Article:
DIY Dog Toys: Tough Stuff for Playing Ruff

Do you have a dog who’s tough on toys? Mike Deering does. His dogs would destroy a supposedly “indestructible” toy in a matter of hours, stuffing and fabric remnants littering his home. Not only annoyed at the cost of such flimsy toys, Mike worried that the loose stuffing could be a choking hazard. Then inspiration struck. He had the idea to use old fire hose to create tough-as-nails tug and fetch dog toys. To sew through the thick material, he would need a heavy-duty sewing machine. Luckily, the Sailrite® Ultrafeed® was more than up to the challenge.

Mike and his wife, Pam, have always been big animal lovers. “I was raised with cats for the most part,” Mike recalled. “Pam has had cats and dogs all her life. She also had a potbellied pig for 15 years.” The couple currently has four dogs: Sissy, a beagle/German Shepherd mix; Travis, is a German Shepherd/Belgian Malinois mix; Chico, a 9-year-old Chihuahua/rat terrier mix; and Luna, a mini schnauzer/poodle mix. The couple adopted all of their dogs from the Humane Society of Ventura County California. “One thing Pam and I agree on is, ‘rescued’ is our favorite breed.”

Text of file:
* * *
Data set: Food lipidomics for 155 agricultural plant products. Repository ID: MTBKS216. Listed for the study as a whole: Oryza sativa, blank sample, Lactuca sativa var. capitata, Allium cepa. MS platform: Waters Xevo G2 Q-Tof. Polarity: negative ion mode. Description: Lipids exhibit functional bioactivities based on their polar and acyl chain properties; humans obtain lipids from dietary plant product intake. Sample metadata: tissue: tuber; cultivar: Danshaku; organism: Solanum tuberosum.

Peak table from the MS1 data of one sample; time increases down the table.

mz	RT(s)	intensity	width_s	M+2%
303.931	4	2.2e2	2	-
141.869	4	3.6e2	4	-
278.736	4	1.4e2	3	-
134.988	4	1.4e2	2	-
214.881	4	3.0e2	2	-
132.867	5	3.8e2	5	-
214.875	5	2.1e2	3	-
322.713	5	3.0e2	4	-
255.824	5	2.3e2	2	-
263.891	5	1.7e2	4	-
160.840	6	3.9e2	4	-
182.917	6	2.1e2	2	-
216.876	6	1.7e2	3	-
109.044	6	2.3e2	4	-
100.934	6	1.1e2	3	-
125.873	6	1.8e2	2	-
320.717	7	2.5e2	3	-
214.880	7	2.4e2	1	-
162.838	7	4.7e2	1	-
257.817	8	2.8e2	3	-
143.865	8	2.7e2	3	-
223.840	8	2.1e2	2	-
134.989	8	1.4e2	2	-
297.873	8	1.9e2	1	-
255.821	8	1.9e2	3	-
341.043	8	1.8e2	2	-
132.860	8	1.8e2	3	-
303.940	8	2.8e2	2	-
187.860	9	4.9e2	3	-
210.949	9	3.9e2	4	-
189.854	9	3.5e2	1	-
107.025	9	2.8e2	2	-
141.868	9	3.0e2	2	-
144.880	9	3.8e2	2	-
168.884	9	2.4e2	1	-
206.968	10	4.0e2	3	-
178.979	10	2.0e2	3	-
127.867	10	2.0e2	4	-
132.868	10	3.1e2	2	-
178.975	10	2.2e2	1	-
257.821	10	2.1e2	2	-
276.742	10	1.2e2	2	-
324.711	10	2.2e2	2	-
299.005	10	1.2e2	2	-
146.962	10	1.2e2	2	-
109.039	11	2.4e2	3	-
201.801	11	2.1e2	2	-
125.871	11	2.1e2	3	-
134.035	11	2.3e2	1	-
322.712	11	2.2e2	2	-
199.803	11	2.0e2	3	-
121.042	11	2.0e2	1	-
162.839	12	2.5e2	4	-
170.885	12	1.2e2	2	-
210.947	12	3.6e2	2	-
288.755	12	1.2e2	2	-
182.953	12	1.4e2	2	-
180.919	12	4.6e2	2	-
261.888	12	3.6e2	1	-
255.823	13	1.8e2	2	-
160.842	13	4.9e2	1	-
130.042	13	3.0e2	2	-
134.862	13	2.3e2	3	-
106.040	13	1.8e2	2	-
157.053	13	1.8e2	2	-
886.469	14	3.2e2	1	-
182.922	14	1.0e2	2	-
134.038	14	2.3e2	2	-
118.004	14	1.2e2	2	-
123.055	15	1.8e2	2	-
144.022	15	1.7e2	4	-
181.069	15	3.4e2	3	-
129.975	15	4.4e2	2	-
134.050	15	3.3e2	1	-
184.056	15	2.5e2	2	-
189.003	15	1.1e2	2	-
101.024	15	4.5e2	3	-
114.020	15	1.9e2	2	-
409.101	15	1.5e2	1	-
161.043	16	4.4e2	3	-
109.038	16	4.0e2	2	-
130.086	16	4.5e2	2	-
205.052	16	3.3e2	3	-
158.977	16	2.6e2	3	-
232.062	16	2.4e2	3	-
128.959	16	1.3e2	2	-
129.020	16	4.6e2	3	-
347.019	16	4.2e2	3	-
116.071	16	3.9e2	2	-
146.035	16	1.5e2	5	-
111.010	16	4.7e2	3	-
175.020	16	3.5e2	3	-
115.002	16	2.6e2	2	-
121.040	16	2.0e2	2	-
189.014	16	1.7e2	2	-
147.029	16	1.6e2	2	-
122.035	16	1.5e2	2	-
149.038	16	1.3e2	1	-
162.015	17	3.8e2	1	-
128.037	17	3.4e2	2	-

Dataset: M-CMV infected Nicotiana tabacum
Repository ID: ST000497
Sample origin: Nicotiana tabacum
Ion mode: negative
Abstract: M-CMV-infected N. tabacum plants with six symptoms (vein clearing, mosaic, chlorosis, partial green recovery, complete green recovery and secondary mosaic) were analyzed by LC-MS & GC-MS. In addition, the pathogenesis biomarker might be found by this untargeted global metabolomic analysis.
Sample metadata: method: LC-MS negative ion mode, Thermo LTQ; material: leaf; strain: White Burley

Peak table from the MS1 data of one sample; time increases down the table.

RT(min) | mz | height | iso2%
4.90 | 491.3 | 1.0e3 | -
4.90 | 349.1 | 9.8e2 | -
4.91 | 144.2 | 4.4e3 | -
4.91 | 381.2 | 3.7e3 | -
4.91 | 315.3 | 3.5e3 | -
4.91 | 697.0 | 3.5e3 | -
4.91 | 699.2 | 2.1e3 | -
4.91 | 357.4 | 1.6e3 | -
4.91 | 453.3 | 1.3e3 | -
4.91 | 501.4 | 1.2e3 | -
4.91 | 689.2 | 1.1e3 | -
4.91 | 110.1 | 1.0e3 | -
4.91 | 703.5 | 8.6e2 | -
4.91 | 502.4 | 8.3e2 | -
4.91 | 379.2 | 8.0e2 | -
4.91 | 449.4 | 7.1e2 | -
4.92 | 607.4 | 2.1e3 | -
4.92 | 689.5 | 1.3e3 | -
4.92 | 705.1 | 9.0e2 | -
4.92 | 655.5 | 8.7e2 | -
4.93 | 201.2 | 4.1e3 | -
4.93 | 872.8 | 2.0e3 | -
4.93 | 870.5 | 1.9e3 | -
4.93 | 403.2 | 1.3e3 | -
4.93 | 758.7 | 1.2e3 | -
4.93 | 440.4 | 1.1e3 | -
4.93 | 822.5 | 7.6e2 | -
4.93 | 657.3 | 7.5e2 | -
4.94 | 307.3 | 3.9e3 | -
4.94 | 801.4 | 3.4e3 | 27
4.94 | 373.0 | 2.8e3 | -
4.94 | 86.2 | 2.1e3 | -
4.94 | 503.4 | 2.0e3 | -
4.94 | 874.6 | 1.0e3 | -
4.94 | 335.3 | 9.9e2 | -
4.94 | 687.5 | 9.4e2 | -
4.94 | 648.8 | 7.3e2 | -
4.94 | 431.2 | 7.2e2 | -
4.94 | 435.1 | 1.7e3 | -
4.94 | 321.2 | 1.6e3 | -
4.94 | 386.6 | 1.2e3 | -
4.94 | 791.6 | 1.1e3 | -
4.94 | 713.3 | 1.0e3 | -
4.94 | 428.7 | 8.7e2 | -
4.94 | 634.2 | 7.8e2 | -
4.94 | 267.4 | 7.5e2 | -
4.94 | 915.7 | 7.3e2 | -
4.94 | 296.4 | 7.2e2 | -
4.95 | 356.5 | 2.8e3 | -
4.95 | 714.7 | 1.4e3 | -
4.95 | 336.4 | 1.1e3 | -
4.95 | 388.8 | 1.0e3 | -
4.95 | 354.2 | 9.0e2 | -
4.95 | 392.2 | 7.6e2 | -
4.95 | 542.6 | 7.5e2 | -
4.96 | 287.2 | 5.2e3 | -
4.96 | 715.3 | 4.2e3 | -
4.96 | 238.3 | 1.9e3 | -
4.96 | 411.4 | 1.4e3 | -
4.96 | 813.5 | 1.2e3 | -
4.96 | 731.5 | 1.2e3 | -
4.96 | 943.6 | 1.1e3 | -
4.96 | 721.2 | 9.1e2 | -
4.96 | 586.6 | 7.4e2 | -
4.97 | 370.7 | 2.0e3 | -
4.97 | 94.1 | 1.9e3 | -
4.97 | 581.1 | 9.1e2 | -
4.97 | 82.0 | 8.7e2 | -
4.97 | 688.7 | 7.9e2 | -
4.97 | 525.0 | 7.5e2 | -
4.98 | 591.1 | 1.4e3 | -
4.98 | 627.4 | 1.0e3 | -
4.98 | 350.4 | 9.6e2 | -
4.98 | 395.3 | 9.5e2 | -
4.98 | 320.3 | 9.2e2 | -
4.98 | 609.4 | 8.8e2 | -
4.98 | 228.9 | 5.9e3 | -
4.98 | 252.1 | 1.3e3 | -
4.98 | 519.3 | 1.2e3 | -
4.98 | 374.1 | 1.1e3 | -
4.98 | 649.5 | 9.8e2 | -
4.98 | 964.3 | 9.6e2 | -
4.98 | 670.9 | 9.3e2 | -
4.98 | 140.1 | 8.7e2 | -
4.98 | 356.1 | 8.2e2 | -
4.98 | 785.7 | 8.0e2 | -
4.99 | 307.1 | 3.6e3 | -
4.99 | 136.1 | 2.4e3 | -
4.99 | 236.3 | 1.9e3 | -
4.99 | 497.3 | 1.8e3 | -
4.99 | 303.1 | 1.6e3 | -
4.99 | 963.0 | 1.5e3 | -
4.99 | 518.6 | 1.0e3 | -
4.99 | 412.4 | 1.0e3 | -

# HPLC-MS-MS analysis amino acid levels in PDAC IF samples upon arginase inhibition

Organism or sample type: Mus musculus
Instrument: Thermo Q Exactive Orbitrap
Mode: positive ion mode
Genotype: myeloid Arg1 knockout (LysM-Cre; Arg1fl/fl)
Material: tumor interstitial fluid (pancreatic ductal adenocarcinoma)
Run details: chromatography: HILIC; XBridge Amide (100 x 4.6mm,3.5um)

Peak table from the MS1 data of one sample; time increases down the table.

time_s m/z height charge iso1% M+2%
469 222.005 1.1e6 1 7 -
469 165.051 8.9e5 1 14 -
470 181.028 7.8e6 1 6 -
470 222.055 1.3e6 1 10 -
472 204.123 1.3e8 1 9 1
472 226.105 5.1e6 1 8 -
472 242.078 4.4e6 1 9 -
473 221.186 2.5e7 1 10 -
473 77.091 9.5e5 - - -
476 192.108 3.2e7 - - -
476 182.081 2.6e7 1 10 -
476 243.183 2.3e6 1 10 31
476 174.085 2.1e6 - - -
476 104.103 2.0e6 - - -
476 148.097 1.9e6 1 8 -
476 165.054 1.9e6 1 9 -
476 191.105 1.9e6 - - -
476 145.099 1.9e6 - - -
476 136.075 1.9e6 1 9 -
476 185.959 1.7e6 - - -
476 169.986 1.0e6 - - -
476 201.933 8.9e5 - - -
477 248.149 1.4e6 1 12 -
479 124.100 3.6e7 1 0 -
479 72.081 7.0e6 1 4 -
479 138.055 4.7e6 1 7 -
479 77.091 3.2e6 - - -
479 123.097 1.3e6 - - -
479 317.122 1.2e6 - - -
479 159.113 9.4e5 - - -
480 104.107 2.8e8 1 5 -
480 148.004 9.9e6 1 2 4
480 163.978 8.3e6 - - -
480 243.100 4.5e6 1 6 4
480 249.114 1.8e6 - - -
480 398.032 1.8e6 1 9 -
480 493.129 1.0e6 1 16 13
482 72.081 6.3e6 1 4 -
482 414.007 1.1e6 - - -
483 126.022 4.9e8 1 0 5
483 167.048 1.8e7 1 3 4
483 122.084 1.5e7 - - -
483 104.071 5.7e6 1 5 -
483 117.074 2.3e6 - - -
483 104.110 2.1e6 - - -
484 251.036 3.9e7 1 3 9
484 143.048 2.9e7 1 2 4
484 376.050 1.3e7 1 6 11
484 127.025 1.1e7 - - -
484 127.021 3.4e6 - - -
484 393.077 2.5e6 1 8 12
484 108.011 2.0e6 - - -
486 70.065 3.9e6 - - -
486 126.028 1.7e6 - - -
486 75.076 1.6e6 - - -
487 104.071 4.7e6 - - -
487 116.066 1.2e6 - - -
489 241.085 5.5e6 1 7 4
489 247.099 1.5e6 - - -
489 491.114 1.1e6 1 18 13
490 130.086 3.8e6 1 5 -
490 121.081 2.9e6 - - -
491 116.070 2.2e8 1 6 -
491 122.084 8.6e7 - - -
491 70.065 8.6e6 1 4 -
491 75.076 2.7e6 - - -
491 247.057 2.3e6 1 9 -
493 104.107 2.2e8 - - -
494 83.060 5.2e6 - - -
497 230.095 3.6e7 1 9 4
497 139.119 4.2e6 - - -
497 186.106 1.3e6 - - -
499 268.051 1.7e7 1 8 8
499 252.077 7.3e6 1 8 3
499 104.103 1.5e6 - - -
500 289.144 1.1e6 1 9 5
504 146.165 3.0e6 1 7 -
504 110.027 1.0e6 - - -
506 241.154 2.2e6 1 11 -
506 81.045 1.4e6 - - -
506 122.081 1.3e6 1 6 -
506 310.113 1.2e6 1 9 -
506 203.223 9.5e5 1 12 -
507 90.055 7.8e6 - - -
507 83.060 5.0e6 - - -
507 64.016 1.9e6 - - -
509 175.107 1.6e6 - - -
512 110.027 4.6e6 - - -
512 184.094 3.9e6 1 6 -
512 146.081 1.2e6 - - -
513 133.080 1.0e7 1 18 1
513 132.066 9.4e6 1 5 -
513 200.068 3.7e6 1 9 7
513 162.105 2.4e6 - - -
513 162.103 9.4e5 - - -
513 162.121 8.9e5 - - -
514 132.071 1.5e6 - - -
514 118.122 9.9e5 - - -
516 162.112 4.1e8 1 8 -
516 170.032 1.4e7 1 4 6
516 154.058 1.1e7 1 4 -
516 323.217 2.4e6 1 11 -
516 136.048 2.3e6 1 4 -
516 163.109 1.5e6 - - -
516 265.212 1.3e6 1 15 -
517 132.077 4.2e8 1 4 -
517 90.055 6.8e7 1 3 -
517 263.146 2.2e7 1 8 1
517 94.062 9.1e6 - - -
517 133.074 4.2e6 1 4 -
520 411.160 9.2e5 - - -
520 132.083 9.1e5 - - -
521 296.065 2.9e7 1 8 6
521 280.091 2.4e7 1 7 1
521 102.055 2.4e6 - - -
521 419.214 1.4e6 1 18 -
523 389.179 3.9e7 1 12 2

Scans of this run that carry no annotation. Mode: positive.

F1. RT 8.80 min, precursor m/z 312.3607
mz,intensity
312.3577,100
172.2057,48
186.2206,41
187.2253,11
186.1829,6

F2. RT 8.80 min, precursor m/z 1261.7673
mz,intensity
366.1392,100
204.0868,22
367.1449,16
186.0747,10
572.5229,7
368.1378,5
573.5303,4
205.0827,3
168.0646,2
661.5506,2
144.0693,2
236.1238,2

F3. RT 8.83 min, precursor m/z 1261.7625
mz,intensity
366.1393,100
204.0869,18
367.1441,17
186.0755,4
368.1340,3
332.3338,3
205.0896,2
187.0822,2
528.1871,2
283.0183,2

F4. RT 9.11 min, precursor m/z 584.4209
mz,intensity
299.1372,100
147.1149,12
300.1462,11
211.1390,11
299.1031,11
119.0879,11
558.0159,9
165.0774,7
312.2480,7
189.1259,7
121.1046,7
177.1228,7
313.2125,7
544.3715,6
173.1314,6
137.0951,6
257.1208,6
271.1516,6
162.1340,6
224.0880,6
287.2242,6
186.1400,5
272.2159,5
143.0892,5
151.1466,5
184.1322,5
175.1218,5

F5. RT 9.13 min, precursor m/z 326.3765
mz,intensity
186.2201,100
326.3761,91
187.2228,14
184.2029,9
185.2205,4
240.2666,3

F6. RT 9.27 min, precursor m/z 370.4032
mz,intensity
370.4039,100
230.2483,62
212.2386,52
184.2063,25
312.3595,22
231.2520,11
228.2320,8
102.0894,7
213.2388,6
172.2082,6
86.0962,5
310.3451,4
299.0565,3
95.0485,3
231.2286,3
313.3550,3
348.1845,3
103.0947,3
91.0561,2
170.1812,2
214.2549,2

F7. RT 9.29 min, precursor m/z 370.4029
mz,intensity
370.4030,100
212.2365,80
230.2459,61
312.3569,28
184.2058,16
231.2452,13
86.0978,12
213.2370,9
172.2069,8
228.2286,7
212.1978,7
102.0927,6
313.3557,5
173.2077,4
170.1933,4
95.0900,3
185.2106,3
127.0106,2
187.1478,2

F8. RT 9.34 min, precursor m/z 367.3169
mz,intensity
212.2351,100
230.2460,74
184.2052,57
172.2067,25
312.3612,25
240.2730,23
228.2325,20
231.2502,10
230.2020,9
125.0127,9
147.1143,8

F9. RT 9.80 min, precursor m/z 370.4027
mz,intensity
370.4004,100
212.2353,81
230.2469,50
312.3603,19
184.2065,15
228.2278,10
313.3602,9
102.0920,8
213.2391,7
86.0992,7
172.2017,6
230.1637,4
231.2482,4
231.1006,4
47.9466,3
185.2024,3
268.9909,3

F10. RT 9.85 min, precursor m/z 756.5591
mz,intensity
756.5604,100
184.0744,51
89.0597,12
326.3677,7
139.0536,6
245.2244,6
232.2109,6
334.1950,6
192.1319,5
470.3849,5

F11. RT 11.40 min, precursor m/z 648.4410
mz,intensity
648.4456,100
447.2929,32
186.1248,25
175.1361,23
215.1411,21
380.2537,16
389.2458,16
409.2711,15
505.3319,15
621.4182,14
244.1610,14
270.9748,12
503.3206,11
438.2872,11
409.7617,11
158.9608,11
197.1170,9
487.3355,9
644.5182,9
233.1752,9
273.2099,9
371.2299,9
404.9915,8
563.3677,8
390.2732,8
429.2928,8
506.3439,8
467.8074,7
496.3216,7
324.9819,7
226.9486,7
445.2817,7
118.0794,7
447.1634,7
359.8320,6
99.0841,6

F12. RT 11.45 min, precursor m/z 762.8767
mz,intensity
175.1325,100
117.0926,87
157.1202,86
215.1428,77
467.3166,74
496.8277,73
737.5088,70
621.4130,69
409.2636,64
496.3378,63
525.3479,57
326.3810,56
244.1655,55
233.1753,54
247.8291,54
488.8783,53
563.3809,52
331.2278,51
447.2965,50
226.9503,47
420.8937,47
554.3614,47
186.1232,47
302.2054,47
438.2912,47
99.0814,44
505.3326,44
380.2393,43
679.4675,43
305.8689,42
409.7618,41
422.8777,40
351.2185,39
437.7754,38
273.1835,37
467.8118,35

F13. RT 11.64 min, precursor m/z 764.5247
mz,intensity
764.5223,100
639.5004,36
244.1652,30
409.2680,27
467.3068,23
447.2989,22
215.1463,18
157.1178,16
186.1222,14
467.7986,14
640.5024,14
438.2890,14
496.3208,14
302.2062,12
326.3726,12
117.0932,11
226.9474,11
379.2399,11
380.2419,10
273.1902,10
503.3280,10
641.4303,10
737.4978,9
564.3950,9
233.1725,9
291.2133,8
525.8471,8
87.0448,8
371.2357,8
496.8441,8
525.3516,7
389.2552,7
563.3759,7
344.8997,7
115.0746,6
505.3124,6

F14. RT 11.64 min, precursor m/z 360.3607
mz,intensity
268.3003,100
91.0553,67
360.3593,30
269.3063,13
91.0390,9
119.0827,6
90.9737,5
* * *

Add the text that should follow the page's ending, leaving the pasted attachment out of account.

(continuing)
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Here’s Sissy, caught in the act of destroying yet another store-bought toy. Mike knew he could make something that would actually last.

The couple transitioned their love of dogs into a business. In 2012, Pam started a pet sitting and dog walking business. Mike joined the company the following year. Both of their dogs are tough on toys in different ways. Sissy “kills ‘indestructible’ toys,” as Mike put it. The stuffing would be strewn all over the house, creating a potential choking and eating hazard. Travis, on the other hand, is a very aggressive tug of war player. Mike needed a stuffing-free toy that was not only tough but long enough to protect his hands from Travis’s sharp canines.